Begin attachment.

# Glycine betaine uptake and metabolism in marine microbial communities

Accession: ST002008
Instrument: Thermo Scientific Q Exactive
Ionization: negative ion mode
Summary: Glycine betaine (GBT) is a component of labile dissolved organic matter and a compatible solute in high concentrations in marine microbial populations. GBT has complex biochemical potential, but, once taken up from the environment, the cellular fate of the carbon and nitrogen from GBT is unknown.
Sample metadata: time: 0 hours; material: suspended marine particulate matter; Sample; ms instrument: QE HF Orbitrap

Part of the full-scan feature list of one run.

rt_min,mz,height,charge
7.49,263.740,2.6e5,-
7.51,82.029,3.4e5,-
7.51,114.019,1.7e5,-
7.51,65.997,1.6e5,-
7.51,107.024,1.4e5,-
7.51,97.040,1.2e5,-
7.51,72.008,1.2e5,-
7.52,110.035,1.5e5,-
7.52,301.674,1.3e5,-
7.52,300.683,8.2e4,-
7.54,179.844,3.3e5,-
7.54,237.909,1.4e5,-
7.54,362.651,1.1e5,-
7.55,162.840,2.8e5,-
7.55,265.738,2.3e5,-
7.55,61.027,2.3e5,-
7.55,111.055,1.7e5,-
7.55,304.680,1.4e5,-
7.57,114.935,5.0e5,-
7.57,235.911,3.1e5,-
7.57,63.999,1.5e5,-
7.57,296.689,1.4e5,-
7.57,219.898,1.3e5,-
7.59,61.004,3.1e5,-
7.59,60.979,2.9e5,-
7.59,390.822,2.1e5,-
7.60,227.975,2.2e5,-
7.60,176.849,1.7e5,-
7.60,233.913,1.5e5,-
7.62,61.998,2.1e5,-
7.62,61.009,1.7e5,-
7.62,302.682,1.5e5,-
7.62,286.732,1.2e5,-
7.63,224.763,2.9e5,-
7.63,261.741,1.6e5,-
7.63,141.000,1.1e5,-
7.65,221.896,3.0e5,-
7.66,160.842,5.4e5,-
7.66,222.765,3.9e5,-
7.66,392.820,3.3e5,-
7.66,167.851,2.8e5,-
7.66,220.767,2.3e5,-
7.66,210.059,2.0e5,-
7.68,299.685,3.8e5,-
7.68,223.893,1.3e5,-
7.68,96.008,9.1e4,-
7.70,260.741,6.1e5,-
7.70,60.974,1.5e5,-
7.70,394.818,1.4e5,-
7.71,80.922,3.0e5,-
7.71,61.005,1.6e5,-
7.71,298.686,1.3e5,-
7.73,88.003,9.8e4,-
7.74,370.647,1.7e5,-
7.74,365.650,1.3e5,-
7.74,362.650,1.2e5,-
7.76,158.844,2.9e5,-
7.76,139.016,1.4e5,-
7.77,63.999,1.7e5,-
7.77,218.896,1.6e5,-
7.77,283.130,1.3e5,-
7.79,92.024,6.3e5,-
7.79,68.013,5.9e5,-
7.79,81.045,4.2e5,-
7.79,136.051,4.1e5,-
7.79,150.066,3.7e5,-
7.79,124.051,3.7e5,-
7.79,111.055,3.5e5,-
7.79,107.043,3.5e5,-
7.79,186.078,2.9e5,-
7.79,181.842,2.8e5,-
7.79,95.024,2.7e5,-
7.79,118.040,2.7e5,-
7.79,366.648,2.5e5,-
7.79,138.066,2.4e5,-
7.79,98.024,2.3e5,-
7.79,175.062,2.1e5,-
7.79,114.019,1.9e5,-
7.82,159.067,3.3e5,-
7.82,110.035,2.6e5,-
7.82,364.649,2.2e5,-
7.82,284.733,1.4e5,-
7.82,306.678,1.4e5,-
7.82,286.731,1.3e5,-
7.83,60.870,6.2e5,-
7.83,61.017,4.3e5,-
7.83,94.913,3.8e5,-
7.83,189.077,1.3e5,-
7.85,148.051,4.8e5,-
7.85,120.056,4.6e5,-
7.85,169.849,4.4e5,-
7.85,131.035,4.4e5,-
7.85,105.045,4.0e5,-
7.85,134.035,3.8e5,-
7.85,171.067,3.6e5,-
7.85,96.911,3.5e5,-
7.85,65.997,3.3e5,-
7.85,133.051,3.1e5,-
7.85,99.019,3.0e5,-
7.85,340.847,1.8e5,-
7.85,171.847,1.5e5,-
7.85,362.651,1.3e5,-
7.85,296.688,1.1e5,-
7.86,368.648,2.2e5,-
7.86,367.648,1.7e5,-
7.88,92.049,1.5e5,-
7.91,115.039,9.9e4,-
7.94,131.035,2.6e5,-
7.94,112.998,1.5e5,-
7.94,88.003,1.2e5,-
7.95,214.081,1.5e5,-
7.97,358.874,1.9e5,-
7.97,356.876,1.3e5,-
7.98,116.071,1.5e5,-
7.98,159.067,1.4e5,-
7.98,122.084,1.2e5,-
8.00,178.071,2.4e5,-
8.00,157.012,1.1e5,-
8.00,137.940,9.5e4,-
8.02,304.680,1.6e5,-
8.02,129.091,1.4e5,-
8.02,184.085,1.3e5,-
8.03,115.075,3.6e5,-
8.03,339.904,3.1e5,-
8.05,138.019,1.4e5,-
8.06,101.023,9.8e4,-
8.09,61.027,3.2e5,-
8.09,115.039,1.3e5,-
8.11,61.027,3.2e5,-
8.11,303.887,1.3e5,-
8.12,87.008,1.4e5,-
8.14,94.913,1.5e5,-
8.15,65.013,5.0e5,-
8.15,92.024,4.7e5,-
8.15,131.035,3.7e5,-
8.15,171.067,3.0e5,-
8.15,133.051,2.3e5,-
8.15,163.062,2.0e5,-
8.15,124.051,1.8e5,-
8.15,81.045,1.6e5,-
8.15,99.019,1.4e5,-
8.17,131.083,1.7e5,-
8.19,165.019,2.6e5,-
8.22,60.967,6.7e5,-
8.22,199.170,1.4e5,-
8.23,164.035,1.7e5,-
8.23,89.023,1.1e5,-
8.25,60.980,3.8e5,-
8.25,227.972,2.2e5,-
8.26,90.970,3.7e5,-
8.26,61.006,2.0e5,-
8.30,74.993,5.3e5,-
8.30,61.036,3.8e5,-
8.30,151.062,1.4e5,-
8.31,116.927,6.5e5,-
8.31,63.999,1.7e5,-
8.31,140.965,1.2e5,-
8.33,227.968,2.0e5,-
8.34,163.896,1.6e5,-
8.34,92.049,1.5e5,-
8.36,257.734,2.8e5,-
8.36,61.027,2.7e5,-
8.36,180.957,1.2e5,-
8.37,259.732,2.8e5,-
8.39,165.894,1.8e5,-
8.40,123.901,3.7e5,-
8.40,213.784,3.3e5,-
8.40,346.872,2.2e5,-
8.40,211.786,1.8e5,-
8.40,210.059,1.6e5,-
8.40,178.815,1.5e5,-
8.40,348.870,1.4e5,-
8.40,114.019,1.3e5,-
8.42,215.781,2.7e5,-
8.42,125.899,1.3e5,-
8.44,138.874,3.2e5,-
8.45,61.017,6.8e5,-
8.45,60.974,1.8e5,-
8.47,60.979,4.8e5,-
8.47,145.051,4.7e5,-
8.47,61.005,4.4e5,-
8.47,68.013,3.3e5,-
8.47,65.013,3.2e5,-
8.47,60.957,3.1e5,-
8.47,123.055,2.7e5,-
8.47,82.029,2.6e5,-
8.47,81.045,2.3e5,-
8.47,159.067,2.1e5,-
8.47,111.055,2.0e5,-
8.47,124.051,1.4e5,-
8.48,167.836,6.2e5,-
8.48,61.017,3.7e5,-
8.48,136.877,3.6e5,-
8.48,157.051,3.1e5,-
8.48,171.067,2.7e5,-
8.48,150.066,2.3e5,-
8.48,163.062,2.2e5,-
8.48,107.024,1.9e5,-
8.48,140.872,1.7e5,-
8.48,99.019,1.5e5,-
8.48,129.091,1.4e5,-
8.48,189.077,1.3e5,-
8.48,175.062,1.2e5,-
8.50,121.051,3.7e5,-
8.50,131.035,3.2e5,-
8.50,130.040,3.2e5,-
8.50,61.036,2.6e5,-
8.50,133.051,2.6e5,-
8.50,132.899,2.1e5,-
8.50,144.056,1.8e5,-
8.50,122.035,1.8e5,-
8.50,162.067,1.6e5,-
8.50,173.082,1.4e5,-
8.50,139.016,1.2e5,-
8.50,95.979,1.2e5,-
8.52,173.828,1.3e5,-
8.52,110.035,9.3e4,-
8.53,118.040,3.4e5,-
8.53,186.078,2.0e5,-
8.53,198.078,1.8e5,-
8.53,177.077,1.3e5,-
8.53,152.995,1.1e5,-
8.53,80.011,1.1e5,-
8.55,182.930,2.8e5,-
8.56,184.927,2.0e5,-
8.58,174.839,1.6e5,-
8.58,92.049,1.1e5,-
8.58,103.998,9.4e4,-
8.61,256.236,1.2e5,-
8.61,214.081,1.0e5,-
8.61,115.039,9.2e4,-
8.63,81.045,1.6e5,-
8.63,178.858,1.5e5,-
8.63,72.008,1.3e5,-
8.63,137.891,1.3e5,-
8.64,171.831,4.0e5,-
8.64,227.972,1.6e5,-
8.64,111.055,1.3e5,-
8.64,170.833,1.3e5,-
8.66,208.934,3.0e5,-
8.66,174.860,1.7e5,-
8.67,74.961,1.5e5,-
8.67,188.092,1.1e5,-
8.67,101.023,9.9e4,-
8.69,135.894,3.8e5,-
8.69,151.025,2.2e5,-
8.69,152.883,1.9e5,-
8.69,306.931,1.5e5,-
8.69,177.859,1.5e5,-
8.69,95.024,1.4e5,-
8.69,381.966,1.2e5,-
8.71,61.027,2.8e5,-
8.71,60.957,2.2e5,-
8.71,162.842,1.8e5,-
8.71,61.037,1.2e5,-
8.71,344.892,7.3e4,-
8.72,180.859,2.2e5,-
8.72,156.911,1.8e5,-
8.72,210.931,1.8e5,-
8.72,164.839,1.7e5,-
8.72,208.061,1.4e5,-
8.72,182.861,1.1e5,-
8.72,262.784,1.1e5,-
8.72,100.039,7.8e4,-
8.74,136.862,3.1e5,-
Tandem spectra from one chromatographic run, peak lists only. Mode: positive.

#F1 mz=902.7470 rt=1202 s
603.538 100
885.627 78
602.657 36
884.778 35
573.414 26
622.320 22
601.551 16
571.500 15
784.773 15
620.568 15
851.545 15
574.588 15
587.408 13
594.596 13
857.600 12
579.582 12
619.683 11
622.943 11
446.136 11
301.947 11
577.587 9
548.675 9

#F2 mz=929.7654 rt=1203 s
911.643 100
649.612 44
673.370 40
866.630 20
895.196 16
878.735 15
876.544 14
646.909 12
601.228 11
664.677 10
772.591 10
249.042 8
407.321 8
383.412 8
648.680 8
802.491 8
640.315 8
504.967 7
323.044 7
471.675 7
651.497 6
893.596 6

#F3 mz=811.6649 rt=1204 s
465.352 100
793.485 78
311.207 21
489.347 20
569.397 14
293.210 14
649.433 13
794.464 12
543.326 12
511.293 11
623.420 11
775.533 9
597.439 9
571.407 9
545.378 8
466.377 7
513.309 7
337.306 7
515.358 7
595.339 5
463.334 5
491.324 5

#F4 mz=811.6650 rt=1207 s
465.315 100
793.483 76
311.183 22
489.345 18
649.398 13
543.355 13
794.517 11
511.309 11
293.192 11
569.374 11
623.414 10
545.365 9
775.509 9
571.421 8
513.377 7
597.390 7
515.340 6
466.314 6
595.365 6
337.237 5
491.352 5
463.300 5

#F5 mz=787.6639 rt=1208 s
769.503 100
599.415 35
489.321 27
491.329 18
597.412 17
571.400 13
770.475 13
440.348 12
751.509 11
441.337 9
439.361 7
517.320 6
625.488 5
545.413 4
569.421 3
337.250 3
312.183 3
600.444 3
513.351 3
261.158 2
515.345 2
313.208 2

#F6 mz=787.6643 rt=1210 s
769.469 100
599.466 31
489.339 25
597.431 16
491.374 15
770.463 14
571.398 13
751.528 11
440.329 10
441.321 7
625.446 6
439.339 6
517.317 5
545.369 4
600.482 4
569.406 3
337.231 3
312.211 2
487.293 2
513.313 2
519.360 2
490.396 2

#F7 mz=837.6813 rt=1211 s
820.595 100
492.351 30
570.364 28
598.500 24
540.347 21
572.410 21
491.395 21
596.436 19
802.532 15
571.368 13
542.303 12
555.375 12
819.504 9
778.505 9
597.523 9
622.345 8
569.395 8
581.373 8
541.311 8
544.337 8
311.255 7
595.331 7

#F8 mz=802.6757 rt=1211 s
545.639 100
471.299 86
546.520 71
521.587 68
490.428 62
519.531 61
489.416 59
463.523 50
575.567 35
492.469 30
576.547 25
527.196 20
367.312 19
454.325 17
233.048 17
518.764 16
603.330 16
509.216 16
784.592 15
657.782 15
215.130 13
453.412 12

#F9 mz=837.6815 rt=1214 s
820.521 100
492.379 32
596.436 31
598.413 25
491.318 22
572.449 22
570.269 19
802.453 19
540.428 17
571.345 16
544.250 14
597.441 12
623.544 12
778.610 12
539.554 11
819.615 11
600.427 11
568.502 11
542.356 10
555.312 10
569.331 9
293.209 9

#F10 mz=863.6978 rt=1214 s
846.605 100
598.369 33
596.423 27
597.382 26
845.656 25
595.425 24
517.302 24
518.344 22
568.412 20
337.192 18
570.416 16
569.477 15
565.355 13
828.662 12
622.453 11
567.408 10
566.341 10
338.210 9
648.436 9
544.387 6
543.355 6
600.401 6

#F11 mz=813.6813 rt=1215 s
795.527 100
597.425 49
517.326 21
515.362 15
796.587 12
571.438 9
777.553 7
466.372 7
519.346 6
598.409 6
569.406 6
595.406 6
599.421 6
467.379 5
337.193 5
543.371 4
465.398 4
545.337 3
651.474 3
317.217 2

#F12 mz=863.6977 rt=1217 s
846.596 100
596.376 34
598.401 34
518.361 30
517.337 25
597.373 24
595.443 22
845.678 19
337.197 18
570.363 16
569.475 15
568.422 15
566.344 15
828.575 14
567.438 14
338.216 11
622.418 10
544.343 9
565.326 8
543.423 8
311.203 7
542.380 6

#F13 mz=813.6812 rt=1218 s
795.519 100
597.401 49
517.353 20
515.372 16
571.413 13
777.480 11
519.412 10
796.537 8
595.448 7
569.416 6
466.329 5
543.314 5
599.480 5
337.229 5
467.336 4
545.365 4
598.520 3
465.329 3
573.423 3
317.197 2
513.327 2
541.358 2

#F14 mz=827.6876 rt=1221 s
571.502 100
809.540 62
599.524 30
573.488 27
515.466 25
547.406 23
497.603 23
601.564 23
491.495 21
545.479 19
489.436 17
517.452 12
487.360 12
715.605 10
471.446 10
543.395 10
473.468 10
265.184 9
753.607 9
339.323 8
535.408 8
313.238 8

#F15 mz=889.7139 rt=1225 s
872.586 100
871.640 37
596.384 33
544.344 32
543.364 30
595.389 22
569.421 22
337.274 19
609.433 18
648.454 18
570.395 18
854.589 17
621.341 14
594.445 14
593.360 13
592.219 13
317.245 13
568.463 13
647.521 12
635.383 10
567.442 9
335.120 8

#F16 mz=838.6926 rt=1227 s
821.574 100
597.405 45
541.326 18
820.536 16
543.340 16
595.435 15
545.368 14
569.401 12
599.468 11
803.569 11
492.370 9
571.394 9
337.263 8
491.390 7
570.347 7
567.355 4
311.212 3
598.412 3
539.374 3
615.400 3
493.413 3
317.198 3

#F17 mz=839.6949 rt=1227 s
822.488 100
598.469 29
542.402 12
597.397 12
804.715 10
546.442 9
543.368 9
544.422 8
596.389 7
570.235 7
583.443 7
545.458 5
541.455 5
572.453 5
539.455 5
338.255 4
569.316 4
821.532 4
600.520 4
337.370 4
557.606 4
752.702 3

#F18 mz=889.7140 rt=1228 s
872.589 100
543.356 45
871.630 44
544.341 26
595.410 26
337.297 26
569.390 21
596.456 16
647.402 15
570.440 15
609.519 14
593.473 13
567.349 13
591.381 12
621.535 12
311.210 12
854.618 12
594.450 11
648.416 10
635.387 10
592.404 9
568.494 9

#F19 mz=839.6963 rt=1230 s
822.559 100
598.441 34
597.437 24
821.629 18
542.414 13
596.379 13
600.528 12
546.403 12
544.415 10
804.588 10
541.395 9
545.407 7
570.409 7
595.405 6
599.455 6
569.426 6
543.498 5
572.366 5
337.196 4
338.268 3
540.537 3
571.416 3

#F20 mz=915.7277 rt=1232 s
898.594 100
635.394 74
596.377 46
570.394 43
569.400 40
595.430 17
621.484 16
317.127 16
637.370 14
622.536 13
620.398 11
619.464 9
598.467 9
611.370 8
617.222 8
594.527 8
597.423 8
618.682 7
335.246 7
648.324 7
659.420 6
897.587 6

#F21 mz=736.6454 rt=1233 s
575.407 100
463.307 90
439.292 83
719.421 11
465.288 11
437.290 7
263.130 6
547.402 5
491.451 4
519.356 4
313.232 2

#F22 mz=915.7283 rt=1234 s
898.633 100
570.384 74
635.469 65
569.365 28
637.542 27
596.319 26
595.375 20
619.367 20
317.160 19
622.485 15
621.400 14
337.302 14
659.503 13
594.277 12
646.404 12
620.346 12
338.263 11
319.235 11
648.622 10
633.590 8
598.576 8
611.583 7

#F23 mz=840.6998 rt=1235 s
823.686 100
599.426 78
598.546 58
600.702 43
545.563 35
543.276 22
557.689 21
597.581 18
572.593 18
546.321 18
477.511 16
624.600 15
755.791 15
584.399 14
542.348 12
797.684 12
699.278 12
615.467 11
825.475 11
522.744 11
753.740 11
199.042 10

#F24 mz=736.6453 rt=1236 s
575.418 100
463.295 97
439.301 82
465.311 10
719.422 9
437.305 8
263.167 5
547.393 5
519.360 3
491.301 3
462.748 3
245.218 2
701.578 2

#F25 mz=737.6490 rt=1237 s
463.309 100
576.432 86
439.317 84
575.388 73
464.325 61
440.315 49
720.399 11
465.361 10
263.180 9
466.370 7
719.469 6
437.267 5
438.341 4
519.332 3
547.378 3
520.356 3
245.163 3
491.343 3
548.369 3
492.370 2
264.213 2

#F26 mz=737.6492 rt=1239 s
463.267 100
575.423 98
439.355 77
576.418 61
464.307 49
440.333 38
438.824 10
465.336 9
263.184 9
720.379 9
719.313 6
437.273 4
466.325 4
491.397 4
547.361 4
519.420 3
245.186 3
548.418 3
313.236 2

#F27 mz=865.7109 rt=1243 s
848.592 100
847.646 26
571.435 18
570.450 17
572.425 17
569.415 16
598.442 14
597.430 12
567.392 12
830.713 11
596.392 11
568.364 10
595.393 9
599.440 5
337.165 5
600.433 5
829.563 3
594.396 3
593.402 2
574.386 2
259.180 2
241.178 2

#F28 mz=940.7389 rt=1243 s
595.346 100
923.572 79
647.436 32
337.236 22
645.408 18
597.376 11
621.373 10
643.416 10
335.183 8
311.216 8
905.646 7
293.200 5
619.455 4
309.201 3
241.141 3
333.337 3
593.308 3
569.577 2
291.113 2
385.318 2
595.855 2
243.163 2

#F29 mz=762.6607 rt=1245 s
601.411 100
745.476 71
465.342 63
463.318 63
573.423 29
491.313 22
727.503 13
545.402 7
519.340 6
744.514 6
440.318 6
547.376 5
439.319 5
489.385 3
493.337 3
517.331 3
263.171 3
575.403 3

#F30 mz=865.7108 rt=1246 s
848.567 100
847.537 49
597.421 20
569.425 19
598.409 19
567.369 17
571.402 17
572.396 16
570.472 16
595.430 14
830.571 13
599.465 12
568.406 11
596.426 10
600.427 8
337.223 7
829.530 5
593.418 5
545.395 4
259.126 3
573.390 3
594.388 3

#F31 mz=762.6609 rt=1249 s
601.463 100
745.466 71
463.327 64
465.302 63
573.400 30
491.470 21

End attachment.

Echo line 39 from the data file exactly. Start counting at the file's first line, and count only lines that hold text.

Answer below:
7.62,61.009,1.7e5,-